While through efforts like the Surviving Sepsis Campaign and others, supportive therapies have improved survival of the critically ill septic patient, nonetheless, a substantial number still develop this morbid syndrome and die. Unfortunately, there presently exists no true medicinal/ molecular therapeutic agent that can be applied to treat sepsis or diagnosis/ prognosis (beyond Pro-calcitonin) the trajectory of the critically ill patient. Thus, the need remains to further clarify the complex pathobiology of the septic process. In this respect, our laboratory has had sustained interest in understanding how sepsis, as produced by cecal ligation and puncture (CLP), differentially effects the immune response observed in divergent tissue sites. Importantly, we have observed that CLP induces marked changes in the functional responsiveness of monocyte/ macrophages, as well as in key regulatory T-cell populations, i.e., invariant natural killer T (iNKT)-cells and CD4+CD25+ native T- regulatory (T-reg)-cells (within the spleen, liver and intestine), which we have found to either have the ability to induce marked immune suppression or have an effect on the animal's capacity to ward off septic morbidity/ mortality. Most significantly, we have recently shown that a novel family of co-inhibitory molecules/ receptors as well as their cell-associated ligands, belonging to the Programmed Cell Death Receptor family, appear to be playing a unique and very proximal role in both immune cell/ organ morbidity and mortality seen not only in experimental septic mice, but their increased expression is associated with poor outcome in critically ill patients. With this in mind, we propose the following hypothesis that classic adaptive/ lymphoid co- inhibitory receptors, such as programmed cell death receptor (PD)-1 and B &T lymphocyte attenuator (BTLA) and/or their ligands (PD-L1 or PD-L2 for PD-1 &HVEM for BTLA), contribute to the development of septic morbidity via their novel myeloid cell and/or select regulatory lymphoid subset interactions with other immune/ non-immune (endothelial and/or epithelial) cells present in a given tissue.
In AIM 1 : We will establish the extent to, which macrophages, neutrophils and regulatory lymphoid cell's expression of PD-1 and/or BTLA contributes to the development of immune cell dysfunction in sepsis.
AIM 2 : We will determine how and what non-immune cells express the ligands for PD-1 or BTLA, i.e., PD-L1, PD-L2 and/or HVEM, respectively, following the onset of sepsis;how this contributes to the development of organ dysfunction and/or subsequent survival of sepsis;and what the significance of this expression is to liver or intestinal endothelial and/or epithelial cell dysfunction seen in sepsis. We firmly believe the results of these studies will provide information that not only allows us to better understand the pathobiology of sepsis both experimentally in mice and critically ill patients, but also point to agents that can be used to possibly diagnose, prognosticate and/or therapeutically inhibit the progression of sepsis.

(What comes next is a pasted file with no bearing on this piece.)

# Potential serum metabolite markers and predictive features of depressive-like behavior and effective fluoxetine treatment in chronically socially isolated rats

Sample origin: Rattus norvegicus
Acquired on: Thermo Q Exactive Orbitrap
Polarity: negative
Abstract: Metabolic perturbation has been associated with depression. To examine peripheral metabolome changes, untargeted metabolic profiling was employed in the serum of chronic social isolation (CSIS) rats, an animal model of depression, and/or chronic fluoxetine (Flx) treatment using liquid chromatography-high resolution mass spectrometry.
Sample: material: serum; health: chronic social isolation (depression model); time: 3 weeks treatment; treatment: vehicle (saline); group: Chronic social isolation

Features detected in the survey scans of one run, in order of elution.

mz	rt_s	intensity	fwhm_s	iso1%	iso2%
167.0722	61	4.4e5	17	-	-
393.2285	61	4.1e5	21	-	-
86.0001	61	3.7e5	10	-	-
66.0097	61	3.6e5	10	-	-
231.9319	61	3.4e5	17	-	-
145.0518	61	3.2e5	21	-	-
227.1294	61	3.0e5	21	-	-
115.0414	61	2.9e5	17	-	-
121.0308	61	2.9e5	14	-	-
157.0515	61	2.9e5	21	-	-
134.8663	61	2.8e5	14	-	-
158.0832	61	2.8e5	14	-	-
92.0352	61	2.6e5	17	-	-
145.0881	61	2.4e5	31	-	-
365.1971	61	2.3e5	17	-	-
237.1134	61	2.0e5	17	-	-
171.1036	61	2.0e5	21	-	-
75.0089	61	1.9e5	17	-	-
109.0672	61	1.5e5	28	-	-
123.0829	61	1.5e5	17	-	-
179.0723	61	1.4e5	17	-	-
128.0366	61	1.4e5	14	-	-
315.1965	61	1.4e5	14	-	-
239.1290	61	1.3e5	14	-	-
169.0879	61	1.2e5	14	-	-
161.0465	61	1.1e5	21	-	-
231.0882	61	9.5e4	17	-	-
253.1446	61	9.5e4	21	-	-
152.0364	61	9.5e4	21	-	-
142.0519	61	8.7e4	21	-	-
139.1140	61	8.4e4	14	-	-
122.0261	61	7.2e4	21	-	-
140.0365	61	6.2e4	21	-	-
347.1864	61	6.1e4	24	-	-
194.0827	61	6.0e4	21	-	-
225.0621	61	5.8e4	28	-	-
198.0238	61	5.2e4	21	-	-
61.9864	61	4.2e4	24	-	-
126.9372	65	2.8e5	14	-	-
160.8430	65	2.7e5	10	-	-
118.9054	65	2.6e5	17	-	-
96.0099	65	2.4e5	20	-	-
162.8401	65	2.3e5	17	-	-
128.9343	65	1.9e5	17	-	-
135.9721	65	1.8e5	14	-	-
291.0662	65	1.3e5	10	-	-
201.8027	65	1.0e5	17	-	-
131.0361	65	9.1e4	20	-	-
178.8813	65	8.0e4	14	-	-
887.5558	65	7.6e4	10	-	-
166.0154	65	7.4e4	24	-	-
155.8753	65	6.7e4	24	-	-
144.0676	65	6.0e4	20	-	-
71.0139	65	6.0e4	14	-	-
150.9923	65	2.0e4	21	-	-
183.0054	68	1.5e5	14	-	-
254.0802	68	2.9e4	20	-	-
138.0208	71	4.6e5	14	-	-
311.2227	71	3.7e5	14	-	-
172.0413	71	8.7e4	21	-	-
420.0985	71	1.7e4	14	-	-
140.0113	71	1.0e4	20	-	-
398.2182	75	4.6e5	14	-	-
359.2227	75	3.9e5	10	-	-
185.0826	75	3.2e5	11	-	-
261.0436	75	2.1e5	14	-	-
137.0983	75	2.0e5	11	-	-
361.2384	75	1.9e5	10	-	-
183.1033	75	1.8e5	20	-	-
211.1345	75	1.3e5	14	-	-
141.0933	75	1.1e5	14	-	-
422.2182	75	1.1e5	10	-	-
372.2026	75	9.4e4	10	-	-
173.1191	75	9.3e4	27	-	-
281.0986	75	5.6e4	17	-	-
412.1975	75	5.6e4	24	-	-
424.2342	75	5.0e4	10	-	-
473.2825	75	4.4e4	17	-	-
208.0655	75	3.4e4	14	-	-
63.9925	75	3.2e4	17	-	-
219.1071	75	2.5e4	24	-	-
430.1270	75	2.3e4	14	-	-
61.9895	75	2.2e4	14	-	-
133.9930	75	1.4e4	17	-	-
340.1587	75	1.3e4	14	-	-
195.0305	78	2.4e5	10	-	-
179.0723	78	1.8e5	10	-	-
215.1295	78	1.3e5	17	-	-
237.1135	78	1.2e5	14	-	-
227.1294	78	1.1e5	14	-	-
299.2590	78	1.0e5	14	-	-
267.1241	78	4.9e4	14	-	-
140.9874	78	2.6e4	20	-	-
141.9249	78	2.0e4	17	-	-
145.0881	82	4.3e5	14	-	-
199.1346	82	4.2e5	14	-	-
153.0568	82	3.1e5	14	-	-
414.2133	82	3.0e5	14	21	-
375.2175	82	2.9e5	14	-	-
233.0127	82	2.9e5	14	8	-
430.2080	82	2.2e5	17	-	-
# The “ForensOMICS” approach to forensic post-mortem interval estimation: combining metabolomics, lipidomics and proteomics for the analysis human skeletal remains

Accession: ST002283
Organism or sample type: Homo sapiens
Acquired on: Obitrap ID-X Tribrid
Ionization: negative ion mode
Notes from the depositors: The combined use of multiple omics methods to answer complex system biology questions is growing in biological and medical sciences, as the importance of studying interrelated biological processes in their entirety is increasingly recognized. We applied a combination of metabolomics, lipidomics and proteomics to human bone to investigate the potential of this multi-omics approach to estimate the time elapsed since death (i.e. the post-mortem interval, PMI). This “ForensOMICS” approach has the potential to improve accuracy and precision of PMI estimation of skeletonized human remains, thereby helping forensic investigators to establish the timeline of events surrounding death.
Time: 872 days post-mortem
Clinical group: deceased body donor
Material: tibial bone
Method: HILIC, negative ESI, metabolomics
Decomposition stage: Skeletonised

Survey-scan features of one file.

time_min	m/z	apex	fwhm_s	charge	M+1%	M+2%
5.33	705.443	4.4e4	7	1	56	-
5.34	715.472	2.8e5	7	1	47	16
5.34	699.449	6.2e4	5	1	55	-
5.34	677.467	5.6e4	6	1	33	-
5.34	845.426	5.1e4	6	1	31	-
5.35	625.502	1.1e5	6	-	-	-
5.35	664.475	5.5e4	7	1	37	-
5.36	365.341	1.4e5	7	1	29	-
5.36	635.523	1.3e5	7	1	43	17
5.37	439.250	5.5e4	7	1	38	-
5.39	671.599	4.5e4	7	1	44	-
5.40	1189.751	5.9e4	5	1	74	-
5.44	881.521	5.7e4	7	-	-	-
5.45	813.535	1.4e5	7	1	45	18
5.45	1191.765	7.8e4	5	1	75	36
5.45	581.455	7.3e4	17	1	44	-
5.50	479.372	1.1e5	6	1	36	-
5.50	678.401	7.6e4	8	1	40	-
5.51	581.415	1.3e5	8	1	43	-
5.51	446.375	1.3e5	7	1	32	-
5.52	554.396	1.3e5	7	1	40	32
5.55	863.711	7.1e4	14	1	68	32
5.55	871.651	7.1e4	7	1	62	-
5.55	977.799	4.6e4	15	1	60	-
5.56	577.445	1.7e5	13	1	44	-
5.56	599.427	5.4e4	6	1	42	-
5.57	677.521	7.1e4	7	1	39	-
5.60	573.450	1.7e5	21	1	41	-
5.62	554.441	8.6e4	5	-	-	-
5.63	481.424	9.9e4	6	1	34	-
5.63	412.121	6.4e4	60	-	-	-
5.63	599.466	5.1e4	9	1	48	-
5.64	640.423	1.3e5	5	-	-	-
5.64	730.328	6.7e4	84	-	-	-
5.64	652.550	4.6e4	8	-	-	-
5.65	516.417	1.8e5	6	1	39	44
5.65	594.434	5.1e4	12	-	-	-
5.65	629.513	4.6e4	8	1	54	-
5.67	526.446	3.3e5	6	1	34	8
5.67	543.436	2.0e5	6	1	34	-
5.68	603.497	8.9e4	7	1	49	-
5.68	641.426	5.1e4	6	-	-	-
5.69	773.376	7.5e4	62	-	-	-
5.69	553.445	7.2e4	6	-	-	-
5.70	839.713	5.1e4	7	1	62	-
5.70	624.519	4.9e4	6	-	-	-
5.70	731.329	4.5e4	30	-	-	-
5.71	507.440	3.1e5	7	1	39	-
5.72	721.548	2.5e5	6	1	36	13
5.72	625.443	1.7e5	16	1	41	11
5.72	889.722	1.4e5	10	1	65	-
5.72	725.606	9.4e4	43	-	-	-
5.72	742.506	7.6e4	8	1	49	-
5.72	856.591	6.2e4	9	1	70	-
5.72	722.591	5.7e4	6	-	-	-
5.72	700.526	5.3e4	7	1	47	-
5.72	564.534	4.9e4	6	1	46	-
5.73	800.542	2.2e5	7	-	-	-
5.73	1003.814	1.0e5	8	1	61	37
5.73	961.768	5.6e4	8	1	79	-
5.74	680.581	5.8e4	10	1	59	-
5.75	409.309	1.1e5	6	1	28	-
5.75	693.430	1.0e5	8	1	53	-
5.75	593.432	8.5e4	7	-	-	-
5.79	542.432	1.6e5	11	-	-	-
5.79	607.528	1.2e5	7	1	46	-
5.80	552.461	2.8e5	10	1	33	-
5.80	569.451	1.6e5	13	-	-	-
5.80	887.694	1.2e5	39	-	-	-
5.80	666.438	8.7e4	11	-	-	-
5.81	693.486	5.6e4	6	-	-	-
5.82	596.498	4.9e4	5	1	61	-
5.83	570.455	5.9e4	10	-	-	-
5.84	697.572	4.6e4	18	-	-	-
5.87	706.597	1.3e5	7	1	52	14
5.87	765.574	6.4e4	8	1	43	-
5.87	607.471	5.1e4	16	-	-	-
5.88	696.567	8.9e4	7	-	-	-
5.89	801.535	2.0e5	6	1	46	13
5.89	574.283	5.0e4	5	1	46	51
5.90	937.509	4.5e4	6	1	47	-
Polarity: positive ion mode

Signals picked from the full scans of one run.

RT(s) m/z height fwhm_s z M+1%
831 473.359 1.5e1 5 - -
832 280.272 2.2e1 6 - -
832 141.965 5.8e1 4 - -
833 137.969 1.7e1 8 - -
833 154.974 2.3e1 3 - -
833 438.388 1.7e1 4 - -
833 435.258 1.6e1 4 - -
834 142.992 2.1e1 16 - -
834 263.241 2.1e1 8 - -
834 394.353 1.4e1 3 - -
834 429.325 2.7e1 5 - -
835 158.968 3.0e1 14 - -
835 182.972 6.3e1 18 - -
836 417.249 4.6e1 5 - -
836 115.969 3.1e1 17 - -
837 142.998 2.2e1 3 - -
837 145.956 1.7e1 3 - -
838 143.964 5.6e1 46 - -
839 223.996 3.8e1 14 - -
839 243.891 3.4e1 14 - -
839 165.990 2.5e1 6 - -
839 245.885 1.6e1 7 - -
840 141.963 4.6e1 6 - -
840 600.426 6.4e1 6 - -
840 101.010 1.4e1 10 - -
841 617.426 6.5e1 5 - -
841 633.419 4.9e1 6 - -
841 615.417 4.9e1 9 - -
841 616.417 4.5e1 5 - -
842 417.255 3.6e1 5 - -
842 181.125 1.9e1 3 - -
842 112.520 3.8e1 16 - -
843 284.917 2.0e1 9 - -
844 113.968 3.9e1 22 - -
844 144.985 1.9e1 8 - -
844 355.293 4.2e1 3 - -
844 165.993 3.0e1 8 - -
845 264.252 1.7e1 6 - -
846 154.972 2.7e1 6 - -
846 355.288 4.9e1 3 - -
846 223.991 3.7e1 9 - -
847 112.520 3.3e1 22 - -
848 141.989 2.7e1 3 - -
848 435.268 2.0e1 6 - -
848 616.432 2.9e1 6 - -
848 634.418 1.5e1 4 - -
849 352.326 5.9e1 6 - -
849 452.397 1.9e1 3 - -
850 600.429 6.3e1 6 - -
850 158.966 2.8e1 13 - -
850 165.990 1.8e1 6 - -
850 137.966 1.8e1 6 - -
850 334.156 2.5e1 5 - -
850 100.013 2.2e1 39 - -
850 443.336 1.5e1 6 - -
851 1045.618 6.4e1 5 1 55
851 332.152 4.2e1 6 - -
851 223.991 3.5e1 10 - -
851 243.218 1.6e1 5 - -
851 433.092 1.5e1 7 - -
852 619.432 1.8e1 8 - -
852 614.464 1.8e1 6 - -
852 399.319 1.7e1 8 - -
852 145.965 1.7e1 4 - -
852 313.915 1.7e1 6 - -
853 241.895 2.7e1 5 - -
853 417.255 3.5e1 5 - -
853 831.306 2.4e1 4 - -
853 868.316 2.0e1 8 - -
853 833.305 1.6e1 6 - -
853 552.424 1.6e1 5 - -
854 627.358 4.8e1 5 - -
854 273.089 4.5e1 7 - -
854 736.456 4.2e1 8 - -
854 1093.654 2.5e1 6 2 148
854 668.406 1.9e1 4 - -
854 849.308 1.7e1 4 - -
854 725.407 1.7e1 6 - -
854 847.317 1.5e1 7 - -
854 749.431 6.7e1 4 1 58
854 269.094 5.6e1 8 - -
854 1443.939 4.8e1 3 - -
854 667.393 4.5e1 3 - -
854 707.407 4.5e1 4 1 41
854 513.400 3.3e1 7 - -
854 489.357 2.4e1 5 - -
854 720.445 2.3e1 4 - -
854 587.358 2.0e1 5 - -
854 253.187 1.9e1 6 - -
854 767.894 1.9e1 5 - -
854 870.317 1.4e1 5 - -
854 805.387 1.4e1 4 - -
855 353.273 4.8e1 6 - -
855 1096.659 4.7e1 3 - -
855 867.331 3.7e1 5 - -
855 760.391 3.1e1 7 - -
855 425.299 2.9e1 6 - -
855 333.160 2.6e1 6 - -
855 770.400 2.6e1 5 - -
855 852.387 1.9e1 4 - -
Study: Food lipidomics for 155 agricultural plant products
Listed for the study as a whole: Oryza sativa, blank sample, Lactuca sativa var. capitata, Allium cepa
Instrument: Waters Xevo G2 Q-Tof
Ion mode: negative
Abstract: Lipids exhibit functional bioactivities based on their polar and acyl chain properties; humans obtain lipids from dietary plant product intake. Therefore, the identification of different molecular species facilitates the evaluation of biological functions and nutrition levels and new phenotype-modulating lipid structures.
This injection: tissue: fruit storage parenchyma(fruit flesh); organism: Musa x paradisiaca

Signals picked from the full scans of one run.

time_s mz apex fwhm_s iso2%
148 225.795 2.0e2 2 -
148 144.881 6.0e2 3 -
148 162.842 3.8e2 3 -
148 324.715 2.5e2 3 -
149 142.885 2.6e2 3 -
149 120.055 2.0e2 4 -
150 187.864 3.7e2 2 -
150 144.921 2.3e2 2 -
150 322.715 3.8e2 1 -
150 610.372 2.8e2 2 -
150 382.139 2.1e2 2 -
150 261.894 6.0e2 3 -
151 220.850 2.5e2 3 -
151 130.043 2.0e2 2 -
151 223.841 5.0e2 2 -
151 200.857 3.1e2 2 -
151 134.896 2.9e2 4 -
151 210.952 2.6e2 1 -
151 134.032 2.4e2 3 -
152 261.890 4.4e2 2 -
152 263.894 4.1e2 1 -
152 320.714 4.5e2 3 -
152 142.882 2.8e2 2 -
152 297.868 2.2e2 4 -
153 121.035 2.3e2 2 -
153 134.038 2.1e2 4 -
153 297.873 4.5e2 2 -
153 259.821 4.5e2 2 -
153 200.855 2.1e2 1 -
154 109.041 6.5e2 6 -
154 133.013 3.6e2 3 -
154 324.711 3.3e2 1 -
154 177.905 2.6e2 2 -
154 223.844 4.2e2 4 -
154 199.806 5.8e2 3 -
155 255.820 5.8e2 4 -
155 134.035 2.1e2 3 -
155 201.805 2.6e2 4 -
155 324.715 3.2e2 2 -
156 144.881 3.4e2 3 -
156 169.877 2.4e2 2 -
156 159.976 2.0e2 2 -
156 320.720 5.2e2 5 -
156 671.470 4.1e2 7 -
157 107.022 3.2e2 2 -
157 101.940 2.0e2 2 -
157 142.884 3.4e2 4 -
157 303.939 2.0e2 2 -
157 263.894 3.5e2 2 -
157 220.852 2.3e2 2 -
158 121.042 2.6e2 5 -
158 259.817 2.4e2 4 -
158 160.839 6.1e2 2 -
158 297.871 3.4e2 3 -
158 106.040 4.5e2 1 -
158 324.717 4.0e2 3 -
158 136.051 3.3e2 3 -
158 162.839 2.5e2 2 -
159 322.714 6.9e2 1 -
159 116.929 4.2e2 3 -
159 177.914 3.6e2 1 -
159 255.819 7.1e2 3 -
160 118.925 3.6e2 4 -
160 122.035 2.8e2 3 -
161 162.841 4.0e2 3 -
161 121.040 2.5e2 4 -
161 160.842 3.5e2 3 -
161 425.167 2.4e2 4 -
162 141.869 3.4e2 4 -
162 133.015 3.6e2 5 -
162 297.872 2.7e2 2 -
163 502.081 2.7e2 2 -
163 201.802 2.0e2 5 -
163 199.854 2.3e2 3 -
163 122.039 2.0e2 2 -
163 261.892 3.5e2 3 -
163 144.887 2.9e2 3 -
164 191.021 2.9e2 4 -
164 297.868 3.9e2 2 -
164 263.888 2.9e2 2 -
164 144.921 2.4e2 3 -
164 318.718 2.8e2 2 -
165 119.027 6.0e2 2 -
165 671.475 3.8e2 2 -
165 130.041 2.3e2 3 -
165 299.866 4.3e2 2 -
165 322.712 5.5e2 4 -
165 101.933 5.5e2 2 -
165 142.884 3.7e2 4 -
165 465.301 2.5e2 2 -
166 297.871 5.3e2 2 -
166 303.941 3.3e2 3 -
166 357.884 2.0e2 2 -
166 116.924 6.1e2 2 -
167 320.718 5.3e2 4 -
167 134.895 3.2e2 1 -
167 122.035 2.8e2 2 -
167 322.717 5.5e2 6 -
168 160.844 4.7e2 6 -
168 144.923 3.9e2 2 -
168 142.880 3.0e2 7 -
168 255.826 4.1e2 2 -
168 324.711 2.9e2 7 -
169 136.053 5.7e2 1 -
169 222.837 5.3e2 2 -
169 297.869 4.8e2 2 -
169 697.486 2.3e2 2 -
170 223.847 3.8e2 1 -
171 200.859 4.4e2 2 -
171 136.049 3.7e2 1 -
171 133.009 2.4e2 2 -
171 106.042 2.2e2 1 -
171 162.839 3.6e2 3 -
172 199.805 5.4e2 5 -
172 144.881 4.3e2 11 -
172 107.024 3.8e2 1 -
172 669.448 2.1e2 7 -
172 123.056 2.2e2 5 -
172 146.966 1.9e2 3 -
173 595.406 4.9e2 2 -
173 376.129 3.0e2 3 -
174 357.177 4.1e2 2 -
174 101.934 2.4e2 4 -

Despite the use of specific antibiotics, aggressive operative intervention, nutritional support and recently, antibodies against endotoxin, activated protein C and anti-cytokine therapies in septic patients, multiple organ failure continues to be a major cause of morbidity/ mortality in the surgical intensive care unit. Thus, it is essential to determie in depth the mechanism(s) underlying the patho-physiology of sepsis so that more appropriate therapeutic interventions can be designed. We propose to determine the impact of a novel family of cell-associated co-inhibitor molecules/ ligands, on the development of immune/ organ dysfunction/injury and death resulting from sepsis. The contribution of these molecules to the development of both septic morbidity and mortality will be examined in the setting of experimental sepsis using genetically altered mice as well as drug interventions directed at genes or mediators thought to be involved in the regulation of these cells. We believe that these studies will provide new and useful mechanistic information concerning the patho-biology of sepsis.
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|Ayala, Alfred; Elphick, Gwendolyn F; Kim, Ye Sul et al. (2014) Sepsis-induced potentiation of peritoneal macrophage migration is mitigated by programmed cell death receptor-1 gene deficiency. J Innate Immun 6:325-38|
|Huang, Xin; Chen, Yaping; Chung, Chun-Shiang et al. (2014) Identification of B7-H1 as a novel mediator of the innate immune/proinflammatory response as well as a possible myeloid cell prognostic biomarker in sepsis. J Immunol 192:1091-9|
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|Venet, Fabienne; Chung, Chun-Shiang; Kherouf, Hakim et al. (2009) Increased circulating regulatory T cells (CD4(+)CD25 (+)CD127 (-)) contribute to lymphocyte anergy in septic shock patients. Intensive Care Med 35:678-86|
|Elphick, Gwendolyn F; Sarangi, Pranita P; Hyun, Young-Min et al. (2009) Recombinant human activated protein C inhibits integrin-mediated neutrophil migration. Blood 113:4078-85|
|Ward, Nicholas S; Casserly, Brian; Ayala, Alfred (2008) The compensatory anti-inflammatory response syndrome (CARS) in critically ill patients. Clin Chest Med 29:617-25, viii|
|Venet, Fabienne; Chung, Chun-Shiang; Monneret, Guillaume et al. (2008) Regulatory T cell populations in sepsis and trauma. J Leukoc Biol 83:523-35|
|Wisnoski, Nicholas; Chung, Chun-Shiang; Chen, Yaping et al. (2007) The contribution of CD4+ CD25+ T-regulatory-cells to immune suppression in sepsis. Shock 27:251-7|
|Chung, Chun-Shiang; Chen, Yaping; Grutkoski, Patricia S et al. (2007) SOCS-1 is a central mediator of steroid-increased thymocyte apoptosis and decreased survival following sepsis. Apoptosis 12:1143-53|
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